Mont-Saint-Guibert, Belgium - Celyad (Euronext Brussels and Paris, and NASDAQ: CYAD) a clinical-stage biopharmaceutical company focused on the development of CAR-T cell therapies, announces the publication later today of a patient case study from the hematological arm of its THINK Phase I trial in the journal
Case report details first ever reported complete morphologic remission with gene engineered T-cells in a relapsed/refractory AML patient without preconditioning
The publication, entitled “NKG2D-based Chimeric Antigen Receptor Therapy Induced Remission in a Relapsed/Refractory Acute Myeloid Leukemia Patient” is authored by the trial investigators at the Moffitt Cancer Center and Research Institute in Tampa, Fla. and by Celyad’s scientific team.
The publication details the first objective response to CAR-T in relapsed/refractory AML using CYAD-01, Celyad’s Natural Killer Group 2D (NKG2D) chimeric antigen receptor T-cell therapy, without pre-conditioning lymphodepletion. The patient received CYAD-01 infusions at the initial dose level of 3x108 cells every 2 weeks for 3 administrations, achieving a morphologic leukemia-free state (MLFS) at 3-months which enabled the patient to benefit from an allo-hematopoietic stem cell transplant (allo-HSCT). The patient achieved a complete molecular remission and remains in remission 9 months post study enrollment. CYAD-01 was well tolerated with no significant toxicities. The demonstrated first objective response to any CAR-T in relapsed/refractory AML without preconditioning chemotherapy highlights the potential of CYAD-01 as a treatment for AML.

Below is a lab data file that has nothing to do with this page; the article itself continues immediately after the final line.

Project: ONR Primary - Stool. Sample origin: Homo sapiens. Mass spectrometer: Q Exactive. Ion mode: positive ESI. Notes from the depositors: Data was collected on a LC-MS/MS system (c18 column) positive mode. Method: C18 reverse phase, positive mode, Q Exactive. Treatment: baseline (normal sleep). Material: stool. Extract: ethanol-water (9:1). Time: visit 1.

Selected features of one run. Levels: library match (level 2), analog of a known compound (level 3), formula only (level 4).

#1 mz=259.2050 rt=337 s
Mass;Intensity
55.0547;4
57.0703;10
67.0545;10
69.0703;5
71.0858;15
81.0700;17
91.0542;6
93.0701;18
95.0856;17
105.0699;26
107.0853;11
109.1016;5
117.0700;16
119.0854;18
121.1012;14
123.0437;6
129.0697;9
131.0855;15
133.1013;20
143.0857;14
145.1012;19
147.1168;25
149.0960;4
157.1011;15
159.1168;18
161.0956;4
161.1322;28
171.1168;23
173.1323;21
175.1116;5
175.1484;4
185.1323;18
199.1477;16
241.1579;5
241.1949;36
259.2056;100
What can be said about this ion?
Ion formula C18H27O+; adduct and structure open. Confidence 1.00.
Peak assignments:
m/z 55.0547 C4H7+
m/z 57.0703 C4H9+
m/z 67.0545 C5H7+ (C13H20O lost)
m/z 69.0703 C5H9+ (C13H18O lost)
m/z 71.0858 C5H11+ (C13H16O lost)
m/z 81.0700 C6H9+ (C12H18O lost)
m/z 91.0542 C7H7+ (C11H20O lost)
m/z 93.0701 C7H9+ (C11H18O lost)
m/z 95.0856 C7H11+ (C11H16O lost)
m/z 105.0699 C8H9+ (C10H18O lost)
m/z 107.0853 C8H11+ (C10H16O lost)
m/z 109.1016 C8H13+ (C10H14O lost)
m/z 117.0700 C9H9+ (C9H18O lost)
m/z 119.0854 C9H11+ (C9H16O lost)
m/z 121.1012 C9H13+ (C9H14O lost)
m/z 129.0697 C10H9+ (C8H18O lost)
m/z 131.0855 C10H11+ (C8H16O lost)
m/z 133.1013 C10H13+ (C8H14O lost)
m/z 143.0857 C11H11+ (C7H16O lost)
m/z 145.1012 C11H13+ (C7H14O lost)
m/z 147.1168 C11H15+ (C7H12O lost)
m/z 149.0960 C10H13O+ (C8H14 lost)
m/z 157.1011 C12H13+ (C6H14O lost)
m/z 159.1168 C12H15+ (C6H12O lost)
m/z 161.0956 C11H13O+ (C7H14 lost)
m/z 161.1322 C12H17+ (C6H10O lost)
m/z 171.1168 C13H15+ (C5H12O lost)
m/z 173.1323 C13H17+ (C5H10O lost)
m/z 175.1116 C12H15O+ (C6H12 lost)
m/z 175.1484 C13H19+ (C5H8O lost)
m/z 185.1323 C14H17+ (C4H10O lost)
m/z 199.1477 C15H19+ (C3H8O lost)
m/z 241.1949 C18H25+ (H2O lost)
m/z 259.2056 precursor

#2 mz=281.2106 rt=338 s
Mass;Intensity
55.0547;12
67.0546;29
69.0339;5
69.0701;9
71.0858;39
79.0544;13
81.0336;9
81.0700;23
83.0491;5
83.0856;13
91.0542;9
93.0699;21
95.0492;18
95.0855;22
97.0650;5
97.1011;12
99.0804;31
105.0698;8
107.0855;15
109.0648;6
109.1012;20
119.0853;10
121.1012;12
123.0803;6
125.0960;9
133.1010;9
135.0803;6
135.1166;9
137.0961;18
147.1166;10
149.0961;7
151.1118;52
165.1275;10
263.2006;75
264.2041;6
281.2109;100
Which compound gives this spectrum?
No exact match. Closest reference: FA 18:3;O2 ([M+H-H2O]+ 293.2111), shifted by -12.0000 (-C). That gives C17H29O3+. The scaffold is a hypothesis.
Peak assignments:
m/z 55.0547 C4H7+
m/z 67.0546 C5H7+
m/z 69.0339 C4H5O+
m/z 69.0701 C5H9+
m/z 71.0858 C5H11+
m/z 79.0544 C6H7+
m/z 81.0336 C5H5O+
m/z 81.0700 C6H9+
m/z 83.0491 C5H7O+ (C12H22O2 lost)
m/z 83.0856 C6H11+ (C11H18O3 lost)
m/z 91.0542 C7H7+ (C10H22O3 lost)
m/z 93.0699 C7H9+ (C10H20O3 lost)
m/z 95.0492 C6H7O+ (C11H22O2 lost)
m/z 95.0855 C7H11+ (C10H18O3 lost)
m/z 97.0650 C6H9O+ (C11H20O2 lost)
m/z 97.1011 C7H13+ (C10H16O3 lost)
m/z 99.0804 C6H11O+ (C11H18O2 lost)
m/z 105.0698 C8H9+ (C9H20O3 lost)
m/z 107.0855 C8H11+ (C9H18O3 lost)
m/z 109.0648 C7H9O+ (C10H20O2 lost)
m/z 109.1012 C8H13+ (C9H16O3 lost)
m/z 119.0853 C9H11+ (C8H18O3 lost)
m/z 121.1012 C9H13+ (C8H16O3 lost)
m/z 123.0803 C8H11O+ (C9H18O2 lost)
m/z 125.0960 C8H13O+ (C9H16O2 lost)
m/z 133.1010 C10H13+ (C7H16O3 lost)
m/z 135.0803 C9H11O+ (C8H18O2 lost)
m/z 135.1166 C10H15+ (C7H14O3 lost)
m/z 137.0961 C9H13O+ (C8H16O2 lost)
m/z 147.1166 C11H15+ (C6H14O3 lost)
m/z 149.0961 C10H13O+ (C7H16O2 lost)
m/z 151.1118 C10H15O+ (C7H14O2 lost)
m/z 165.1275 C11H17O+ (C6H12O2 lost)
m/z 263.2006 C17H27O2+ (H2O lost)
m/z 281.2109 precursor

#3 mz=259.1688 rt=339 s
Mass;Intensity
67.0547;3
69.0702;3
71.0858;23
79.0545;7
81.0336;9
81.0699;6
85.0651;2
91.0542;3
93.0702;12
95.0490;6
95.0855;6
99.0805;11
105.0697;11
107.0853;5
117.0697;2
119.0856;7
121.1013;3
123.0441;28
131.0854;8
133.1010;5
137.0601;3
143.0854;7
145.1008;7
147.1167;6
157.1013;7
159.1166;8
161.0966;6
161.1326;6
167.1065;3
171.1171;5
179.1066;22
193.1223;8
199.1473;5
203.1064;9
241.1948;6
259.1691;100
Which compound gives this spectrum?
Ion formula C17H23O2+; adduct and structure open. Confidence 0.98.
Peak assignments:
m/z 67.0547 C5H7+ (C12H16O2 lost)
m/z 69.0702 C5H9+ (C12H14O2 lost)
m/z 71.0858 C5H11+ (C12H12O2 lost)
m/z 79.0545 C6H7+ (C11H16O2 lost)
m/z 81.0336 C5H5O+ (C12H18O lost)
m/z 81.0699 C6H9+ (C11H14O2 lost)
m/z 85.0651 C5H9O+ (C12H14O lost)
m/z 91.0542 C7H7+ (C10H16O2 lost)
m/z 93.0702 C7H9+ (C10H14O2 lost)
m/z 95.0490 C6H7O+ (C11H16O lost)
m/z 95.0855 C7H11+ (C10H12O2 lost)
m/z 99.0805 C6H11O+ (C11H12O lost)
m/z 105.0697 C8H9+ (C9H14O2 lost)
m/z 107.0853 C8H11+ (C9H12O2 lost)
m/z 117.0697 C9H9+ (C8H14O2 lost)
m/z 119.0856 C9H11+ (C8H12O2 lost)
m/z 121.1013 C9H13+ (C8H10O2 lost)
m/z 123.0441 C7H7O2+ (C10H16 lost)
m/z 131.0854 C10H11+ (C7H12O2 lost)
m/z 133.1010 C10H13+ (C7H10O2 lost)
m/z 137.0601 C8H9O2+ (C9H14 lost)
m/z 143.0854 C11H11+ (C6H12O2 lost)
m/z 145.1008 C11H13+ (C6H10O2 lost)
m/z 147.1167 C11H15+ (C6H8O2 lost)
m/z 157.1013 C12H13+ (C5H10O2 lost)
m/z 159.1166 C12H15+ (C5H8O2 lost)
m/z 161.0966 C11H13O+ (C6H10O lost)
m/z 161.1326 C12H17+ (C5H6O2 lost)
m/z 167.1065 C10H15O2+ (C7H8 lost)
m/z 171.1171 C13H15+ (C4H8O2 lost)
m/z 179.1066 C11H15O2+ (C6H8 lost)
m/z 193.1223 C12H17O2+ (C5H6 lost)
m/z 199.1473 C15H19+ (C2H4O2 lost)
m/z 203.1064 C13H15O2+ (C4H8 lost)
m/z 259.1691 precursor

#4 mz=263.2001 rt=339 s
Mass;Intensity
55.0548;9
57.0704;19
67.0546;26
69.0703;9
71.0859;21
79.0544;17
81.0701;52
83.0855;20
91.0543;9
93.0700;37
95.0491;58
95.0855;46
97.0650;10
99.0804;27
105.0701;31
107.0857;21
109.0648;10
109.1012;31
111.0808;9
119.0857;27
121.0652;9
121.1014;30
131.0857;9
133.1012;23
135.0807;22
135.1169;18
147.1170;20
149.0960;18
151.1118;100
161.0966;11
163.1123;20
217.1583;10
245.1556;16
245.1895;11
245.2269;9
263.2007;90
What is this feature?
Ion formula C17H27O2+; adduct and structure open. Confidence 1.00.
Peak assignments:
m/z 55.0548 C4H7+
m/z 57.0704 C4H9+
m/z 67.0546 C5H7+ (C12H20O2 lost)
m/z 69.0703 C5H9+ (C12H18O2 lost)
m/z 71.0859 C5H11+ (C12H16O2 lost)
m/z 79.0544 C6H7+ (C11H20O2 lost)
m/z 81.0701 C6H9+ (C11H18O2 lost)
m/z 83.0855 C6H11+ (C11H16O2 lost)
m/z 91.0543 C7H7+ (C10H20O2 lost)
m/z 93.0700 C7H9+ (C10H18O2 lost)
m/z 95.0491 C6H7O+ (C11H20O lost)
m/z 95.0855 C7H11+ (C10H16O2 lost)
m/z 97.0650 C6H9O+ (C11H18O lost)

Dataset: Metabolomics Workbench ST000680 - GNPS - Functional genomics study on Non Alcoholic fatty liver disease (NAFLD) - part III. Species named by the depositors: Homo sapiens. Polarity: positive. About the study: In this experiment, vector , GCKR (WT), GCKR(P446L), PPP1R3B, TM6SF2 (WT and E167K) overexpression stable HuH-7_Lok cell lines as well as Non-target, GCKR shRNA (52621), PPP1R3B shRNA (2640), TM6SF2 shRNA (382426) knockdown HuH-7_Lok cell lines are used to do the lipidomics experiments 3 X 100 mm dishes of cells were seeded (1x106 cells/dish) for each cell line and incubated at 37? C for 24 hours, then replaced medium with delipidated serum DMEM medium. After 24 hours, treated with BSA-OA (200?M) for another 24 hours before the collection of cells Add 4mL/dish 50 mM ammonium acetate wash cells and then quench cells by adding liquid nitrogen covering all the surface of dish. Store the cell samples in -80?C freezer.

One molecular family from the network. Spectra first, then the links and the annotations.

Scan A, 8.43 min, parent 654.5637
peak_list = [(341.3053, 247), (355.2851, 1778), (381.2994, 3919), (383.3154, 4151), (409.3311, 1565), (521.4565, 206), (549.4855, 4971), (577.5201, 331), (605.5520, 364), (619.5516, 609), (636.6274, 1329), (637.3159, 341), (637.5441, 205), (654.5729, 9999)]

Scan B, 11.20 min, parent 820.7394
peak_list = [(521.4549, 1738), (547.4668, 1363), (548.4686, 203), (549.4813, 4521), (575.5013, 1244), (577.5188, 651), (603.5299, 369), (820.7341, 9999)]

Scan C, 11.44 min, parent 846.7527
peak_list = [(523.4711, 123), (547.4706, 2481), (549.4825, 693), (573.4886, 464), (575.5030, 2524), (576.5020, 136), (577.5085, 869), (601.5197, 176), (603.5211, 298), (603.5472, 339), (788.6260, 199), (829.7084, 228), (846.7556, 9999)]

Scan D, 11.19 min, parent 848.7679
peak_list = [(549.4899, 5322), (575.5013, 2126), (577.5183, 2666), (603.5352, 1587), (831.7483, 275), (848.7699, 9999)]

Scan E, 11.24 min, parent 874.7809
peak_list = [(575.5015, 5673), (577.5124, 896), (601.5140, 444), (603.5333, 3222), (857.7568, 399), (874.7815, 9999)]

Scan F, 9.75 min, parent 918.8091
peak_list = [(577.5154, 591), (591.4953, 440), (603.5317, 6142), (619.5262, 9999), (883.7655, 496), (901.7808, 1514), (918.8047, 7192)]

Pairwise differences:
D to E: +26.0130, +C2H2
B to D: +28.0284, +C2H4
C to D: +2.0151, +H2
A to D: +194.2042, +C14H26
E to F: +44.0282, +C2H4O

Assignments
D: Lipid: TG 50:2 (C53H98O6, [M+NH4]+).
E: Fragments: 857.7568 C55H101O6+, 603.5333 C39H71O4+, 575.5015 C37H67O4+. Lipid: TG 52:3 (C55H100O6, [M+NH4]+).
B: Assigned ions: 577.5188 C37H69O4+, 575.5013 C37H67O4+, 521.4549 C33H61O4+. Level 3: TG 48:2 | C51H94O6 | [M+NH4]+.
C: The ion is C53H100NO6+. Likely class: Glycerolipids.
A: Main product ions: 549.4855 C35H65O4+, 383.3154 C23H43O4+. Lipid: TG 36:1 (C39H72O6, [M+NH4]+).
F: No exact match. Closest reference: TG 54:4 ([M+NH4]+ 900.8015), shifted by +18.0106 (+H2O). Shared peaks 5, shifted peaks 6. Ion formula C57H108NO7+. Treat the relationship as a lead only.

“Our results demonstrate the validity of NKG2D as a target, in particular in the context of refractory AML and without other intervening treatments nor preconditioning”, commented Frédéric Lehmann, VP Clinical Development and Medical Affairs at Celyad. “We look forward to continue our clinical development plan for our NKG2D CAR based platform and explore the various conditions within which this therapy could provide benefits to patients with end stage cancers.”
Dr. David Sallman, Assistant Member in the Malignant Hematology Department of Moffitt Cancer Center, added: “The THINK study case report provides the first clinical validity of CYAD-01 as a tumor-specific antigen-receptor and AML as a disease sensitive to gene-engineered cell therapies. As antigen targeting offers significant challenges in AML, this outcome brings hope for the further use of gene-engineered T-cells for patients with AML that have run out of therapeutic options. It’s all the more striking that this outcome was observed without any prior lymphodepletion highlighting the potential of using a physiologic antigen-receptor.”